Selected quotes, What I Thought I Knew:
    “Hilarious, heartbreaking, hopeful and devastating all at once.”
    —Minnesota Post, THE PICKS
    “So vivid, so immediate, so complex, so full of compassion… This is what theater can be.”—Tompkins Weekly, Ithaca

    “This play takes us on a gripping ride."—Minnesota Star Tribune, BEST OF THE WEEK
    "While filled with Cohen’s characteristic warmth and humor, What I Thought I Knew indicts the health care system."—Jewish Week

    “Joyful, heart-breaking, moving”—Cherry and Spoon, Minneapolis

    “Throws the insanity of the American health care system into sharp relief…sobering and thought-provoking.”—City Pages, Minneapolis/​St. Paul

    "Profound… [a] darkly comedic reframing of iconic feminist questions around choice, parenting, and women's health… Challenging, beautiful, and defiantly funny "—Jane Chambers Award, Honorable Mention for new feminist plays
  • Mrs. Satan and the Nasty Woman
    Victoria Woodhull, the very first woman to run for president, is arrested and jailed right before the election of 1872. On the eve of the 2016 election, Hillary Clinton is having a hard time sleeping. Her mind is racing. Insomnia rules. Every time she thinks she has awakened, she finds herself in the Ludlow Street Jail in NYC, sharing a cell with Victoria Woodhull. Almost erased from the history books, Victoria...
    Victoria Woodhull, the very first woman to run for president, is arrested and jailed right before the election of 1872. On the eve of the 2016 election, Hillary Clinton is having a hard time sleeping. Her mind is racing. Insomnia rules. Every time she thinks she has awakened, she finds herself in the Ludlow Street Jail in NYC, sharing a cell with Victoria Woodhull. Almost erased from the history books, Victoria was a clairvoyant, free-thinker, radical activist, stockbroker, and suffrage fighter. Will Hillary be radicalized by Victoria’s foresight and revolutionary politics? Will she finally have a night’s rest? Playwright Alice Eve Cohen examines two women's roles in the long path to a woman President in MRS. SATAN AND THE NASTY WOMAN.

    Commissioned by the Kitchen Theatre Company, Ithaca, NY

  • Oklahoma Samovar
    In 1887, two Latvian teenagers, Jake and Hattie, flee the Russian Army and become the only Jews in the Oklahoma Land Rush. One hundred years later, their ninety-year-old daughter Sylvia reinvents their story, aided by ghosts, blintzes and strong Russian tea. Traveling through time, five generations in a Jewish pioneer family travel East to West and then West to East, staking their claims in Kansas, Oklahoma,...
    In 1887, two Latvian teenagers, Jake and Hattie, flee the Russian Army and become the only Jews in the Oklahoma Land Rush. One hundred years later, their ninety-year-old daughter Sylvia reinvents their story, aided by ghosts, blintzes and strong Russian tea. Traveling through time, five generations in a Jewish pioneer family travel East to West and then West to East, staking their claims in Kansas, Oklahoma, and Coney Island. Along the way, they put down roots and dig graves, embodying their own Jewish variations on the mythologized and turbulent American Dream. Based on real events, Oklahoma Samovar is an utterly human and absolutely unique American story.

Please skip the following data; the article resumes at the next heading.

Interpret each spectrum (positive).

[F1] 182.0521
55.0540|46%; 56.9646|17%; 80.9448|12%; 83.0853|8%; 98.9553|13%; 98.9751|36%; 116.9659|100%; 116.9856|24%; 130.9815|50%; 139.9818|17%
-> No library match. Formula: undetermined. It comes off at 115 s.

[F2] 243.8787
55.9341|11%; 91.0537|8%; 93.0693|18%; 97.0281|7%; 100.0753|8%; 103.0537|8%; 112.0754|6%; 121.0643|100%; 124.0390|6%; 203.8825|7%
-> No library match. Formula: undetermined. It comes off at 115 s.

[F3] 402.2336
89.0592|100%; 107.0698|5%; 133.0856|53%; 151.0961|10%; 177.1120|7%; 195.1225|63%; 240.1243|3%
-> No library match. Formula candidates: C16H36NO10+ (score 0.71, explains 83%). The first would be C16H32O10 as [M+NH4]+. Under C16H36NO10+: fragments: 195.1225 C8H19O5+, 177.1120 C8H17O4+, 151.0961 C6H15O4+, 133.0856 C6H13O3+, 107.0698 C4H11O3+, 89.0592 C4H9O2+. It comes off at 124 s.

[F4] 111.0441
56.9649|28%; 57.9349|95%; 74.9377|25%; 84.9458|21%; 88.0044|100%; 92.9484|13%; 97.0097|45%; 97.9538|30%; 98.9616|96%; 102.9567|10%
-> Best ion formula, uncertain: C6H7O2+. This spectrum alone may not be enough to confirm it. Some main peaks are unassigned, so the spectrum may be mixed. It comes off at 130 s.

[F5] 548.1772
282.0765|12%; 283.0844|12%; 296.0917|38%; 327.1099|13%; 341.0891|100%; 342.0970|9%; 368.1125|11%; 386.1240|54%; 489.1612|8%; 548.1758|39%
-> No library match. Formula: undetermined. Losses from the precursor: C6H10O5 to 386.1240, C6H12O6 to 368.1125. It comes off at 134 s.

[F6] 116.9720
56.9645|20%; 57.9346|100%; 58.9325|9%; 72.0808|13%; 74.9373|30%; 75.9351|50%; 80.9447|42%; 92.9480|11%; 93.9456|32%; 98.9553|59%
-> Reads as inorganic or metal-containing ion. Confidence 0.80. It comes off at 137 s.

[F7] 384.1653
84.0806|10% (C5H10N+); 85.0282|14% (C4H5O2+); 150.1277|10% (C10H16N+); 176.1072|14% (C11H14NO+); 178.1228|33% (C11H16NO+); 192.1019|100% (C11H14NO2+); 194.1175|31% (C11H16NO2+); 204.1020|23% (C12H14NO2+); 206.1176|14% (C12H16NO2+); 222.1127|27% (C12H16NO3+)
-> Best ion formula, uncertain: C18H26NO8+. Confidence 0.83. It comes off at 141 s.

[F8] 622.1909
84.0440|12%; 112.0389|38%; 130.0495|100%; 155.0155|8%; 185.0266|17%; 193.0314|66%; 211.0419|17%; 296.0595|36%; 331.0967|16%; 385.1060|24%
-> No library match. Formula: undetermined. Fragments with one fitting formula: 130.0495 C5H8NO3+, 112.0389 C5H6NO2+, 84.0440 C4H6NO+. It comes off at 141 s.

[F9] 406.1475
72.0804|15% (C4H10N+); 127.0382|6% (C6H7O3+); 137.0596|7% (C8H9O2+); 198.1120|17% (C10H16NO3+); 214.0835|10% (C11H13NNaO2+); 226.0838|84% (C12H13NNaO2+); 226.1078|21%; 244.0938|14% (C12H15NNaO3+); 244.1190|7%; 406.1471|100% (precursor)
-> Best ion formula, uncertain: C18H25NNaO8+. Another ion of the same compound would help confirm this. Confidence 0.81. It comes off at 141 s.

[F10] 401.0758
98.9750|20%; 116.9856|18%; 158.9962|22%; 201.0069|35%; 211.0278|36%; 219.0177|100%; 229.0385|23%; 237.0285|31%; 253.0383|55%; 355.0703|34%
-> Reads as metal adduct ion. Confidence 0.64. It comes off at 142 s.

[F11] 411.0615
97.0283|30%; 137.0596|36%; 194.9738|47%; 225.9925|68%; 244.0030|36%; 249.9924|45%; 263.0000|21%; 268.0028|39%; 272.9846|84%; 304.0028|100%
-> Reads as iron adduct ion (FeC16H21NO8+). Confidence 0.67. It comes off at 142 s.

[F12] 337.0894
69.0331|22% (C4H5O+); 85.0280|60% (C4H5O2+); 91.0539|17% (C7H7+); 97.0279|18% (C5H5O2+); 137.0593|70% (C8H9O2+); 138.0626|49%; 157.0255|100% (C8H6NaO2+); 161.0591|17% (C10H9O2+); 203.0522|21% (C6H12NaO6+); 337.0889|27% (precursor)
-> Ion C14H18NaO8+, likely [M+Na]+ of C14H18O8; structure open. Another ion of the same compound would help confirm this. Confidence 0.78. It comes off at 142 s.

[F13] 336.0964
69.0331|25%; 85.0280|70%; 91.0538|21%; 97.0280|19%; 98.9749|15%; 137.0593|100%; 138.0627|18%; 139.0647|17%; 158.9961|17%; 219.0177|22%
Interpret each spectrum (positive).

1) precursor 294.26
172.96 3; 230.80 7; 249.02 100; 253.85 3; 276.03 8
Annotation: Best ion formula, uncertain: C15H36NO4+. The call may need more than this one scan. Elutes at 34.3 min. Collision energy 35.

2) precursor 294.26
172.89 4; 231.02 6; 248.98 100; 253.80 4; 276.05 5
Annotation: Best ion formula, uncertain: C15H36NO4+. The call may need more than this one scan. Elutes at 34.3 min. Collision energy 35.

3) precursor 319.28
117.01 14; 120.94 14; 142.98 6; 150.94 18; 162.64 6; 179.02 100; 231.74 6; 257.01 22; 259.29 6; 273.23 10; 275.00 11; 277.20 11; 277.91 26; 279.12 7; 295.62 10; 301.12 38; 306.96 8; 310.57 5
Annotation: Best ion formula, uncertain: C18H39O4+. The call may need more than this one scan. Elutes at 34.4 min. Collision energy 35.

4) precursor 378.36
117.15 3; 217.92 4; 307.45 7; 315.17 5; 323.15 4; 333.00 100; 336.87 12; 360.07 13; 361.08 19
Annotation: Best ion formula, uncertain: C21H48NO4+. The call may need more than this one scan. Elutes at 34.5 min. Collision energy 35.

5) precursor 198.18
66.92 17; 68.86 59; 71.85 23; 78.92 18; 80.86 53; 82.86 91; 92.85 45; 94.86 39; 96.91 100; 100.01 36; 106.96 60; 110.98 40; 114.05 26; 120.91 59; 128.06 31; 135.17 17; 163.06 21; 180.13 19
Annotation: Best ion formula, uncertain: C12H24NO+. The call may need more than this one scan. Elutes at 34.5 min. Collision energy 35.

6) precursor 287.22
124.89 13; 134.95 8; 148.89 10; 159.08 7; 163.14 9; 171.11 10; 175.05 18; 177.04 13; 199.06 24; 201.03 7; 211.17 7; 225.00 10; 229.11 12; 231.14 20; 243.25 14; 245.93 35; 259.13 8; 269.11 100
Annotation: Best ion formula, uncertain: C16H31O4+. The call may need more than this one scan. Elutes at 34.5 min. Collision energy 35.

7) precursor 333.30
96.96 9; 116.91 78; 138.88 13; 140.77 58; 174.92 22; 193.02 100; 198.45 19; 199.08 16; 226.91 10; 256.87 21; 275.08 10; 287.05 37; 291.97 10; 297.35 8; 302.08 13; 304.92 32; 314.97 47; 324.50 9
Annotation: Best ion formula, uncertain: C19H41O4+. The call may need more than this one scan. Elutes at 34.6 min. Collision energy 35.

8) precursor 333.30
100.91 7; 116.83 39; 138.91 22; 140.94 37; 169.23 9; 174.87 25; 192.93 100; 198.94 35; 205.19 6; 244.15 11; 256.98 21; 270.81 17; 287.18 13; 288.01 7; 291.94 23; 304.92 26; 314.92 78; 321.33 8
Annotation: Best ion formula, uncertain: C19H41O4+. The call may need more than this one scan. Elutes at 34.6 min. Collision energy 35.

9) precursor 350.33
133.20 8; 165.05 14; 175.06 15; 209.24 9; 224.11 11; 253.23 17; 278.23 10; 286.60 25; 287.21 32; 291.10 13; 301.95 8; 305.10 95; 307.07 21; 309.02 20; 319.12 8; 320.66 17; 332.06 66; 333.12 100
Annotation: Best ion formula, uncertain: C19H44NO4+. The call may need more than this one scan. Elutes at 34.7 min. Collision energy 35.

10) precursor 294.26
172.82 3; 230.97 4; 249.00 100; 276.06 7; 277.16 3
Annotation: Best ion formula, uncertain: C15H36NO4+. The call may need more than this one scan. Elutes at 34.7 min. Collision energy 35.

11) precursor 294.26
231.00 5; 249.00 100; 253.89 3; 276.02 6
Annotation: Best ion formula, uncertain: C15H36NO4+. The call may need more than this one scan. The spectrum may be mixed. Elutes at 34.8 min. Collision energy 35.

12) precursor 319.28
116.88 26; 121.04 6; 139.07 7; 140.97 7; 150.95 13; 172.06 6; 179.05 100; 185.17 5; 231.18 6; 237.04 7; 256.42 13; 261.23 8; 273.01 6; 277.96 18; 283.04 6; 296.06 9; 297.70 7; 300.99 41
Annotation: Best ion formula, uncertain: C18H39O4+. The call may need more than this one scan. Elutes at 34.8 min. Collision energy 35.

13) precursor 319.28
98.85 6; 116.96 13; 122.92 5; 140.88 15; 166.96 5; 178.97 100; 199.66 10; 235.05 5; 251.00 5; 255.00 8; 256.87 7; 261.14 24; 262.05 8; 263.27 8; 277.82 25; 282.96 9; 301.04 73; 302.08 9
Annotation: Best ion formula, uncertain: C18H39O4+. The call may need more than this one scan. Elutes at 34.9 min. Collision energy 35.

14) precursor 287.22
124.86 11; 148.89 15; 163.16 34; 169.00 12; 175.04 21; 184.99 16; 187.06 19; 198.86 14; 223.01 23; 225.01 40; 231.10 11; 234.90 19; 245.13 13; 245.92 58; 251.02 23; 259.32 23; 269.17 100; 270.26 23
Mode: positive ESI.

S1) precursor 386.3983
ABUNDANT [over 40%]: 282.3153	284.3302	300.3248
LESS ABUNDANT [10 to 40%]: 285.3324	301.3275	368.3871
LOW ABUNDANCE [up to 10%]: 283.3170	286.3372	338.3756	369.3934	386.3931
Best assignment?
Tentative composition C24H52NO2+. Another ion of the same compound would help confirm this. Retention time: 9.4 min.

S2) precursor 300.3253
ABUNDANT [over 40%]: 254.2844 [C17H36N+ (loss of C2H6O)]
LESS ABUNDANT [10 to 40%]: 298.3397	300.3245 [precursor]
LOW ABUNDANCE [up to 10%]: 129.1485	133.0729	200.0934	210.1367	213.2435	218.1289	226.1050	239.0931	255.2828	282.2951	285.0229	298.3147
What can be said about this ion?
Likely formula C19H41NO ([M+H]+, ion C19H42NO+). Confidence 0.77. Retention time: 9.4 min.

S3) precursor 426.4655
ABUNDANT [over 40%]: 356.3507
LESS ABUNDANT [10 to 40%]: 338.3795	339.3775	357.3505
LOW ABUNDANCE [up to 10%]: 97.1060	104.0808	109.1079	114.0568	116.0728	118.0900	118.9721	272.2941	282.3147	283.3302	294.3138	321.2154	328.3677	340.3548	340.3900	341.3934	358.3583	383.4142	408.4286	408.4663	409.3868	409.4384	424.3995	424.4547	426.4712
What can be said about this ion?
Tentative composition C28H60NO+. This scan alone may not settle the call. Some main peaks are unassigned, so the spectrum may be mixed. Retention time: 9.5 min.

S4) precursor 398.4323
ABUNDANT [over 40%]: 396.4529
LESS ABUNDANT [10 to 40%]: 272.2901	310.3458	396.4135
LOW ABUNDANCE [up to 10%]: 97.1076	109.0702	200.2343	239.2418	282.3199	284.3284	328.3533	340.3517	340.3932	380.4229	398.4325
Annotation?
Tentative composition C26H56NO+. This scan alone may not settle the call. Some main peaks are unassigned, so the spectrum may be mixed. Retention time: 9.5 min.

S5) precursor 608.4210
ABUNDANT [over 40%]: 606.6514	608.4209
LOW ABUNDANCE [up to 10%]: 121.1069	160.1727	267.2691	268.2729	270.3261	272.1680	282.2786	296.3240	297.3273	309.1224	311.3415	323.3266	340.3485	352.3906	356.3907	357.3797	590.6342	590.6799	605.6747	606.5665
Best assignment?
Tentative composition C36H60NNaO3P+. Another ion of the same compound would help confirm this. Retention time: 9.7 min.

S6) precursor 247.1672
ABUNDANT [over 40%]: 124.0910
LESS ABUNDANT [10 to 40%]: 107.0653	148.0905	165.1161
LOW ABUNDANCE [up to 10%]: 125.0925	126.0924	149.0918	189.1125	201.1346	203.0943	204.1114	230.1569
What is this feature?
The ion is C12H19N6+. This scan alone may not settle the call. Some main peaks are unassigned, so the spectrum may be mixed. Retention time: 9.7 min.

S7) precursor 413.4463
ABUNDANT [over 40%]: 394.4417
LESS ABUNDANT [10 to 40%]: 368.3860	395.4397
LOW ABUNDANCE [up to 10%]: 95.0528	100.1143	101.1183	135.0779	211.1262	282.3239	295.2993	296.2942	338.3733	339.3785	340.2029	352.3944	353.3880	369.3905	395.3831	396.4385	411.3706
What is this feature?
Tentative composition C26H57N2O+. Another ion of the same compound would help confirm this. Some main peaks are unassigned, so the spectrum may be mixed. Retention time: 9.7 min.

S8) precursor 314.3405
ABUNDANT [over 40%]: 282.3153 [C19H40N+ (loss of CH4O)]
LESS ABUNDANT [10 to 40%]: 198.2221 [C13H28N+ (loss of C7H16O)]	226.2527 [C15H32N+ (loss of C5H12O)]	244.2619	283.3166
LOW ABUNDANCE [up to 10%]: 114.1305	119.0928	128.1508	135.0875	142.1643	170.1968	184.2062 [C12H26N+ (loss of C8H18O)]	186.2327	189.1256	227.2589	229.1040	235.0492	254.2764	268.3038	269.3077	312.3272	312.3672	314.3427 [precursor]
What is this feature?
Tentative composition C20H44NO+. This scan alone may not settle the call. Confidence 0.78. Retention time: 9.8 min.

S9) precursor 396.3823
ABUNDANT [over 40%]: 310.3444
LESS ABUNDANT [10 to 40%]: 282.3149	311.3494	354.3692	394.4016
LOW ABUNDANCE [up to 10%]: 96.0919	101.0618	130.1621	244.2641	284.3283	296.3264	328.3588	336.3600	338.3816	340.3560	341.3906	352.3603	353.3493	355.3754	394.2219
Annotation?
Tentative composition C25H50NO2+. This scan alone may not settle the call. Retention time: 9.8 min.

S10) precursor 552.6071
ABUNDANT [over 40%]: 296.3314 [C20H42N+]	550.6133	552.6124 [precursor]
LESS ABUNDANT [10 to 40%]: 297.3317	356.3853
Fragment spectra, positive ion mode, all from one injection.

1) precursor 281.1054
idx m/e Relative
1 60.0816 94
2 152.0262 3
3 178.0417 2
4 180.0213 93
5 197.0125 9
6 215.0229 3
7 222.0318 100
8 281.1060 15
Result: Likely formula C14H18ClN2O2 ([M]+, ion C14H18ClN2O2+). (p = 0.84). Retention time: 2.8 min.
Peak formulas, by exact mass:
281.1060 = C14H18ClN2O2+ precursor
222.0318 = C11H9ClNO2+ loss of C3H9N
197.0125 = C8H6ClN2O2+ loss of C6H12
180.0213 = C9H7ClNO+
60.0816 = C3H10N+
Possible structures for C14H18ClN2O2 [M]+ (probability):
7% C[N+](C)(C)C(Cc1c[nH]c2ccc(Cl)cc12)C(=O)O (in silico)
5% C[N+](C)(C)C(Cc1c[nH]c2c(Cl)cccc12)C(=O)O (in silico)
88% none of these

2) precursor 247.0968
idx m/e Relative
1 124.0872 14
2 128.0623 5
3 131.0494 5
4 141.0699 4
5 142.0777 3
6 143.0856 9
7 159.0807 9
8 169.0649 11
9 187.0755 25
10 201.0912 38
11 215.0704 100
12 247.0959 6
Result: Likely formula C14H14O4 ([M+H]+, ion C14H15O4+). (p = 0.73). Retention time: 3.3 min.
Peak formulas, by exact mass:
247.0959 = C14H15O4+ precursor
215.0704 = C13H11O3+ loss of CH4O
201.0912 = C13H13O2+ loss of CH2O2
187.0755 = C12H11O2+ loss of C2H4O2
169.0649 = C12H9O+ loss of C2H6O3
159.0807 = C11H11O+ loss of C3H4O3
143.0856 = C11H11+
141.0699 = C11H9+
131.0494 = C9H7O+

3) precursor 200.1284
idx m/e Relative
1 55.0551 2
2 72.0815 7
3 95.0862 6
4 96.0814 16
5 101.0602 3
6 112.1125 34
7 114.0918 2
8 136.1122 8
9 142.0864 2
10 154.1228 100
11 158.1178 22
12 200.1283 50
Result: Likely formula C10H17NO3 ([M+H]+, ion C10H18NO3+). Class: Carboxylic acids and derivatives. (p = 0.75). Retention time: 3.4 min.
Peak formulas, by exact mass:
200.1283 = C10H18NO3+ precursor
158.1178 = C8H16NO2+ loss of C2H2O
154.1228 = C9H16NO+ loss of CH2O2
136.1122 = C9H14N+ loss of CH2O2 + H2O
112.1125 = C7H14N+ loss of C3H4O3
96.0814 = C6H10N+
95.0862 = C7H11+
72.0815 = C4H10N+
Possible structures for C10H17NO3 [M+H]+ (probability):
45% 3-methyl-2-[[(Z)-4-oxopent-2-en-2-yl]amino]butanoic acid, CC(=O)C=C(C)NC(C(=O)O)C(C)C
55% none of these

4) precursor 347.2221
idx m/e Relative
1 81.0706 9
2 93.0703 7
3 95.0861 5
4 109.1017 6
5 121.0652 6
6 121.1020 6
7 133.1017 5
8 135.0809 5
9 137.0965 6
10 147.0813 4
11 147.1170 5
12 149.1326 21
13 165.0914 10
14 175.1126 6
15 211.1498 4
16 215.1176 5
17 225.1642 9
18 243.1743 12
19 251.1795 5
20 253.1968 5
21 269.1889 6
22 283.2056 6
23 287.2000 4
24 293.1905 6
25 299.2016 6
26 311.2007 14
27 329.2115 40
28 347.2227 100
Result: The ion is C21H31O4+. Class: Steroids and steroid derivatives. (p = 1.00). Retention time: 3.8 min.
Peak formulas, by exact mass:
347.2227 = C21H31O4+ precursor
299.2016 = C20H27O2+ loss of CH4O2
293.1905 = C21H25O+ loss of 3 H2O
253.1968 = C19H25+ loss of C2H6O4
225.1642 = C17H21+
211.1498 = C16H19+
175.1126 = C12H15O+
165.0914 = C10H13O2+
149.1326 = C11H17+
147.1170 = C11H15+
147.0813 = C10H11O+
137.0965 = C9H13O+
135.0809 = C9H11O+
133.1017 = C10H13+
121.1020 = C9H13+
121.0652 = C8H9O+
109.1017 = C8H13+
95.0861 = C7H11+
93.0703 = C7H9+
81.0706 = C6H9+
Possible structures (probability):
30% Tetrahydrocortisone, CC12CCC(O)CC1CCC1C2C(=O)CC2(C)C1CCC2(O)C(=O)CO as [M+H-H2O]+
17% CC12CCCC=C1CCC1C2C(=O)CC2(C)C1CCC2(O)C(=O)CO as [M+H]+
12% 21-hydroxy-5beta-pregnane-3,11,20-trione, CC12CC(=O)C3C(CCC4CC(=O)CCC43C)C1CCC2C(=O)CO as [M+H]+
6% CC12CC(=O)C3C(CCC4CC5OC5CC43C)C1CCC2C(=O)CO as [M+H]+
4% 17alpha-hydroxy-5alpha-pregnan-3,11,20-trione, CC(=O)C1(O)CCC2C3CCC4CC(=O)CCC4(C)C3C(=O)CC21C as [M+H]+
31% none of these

• HANNAH AND THE HOLLOW CHALLAH (a play for family audiences
    Hannah and the Hollow Challah is a comic play for 2-10 actors playing dozens of roles (and rolls.) Hannah goes berserk over challah, her favorite bread. One day she eats the inside of an entire loaf. The next instant, she finds herself inside the hollow challah, which flies out Hannah’s kitchen window and all the way to Bread Land, where the inhabitants are all… bread! Hilarious, hi-carb complications ensue....
    Hannah and the Hollow Challah is a comic play for 2-10 actors playing dozens of roles (and rolls.) Hannah goes berserk over challah, her favorite bread. One day she eats the inside of an entire loaf. The next instant, she finds herself inside the hollow challah, which flies out Hannah’s kitchen window and all the way to Bread Land, where the inhabitants are all… bread! Hilarious, hi-carb complications ensue. Hannah’s journey of personal discovery gives depth to the wild escapades of the show’s human and doughy characters. She learns to use her courage and creativity to overcome monumental challenges. By journey’s end, she accepts her artistic instincts and realizes that she needs to reshape tradition in order to be her authentic self.
    SELECTED QUOTES:
    "Alice travels down a rabbit hole, Dorothy journeys in a tornado-propelled house, and Hannah—well, Hannah goes to another world in a hollowed-out loaf of challah. In this new comedy for ages 4 to 12 by Alice Eve Cohen, Hannah's trip takes her to Bread Land."
    --The New York Times

    “It was probably the funniest show I have ever seen!”
    —Daniel, age 7

    “About a girl discovering her hidden gifts. 'Hannah' [has] relevance to the world of contemporary Jewish artists, who rework Jewish themes to create new artistic styles...Even Hannah’s mother...needs to bend and reshape Jewish tradition in order to be her authentic self."
    - The Jewish Week

    "A delicious adventure through Bread Land. Our heroine, Hannah, uses courage, creativity and a bright, spunky spirit to overcome monumental challenges. A smart and adorable show. I highly recommend it."
    —Marianna Houston, Education Director, TDF (Theatre Development Fund)

    “Hannah and the Hollow Challah is a great play for the whole family. I brought my family, and they loved it. It is filled with witty humor the adults will enjoy, and eye-catching props and wonderful acting which keeps children engaged. As a 3rd teacher, I would highly recommend this play for school groups and families.”
    —Chris Miller, 3rd grade teacher, PS 199, New York City

    "Hannah and the Hollow Challah celebrates the imagination, something Lesley Greene, the associate producing director of the Kitchen Theatre Company, appreciates. "We picked this play because we were familiar with and love Alice Eve Cohen’s work, and because the script was so much fun to read!" Greene said in an e-mail interview. "It is a sweet story told in a very clever way. It has lessons about consequences of being naughty, about bravery and helping friends, and about following your heart, but all these lessons are shared in such a way that kids won’t feel they are being lectured. It’s fun through and through." She noted, that while the play is aimed at children ages four and older, their parents should love it too."
    - The Reporter Group.org http://www.thereportergroup.org/article.aspx?aid=684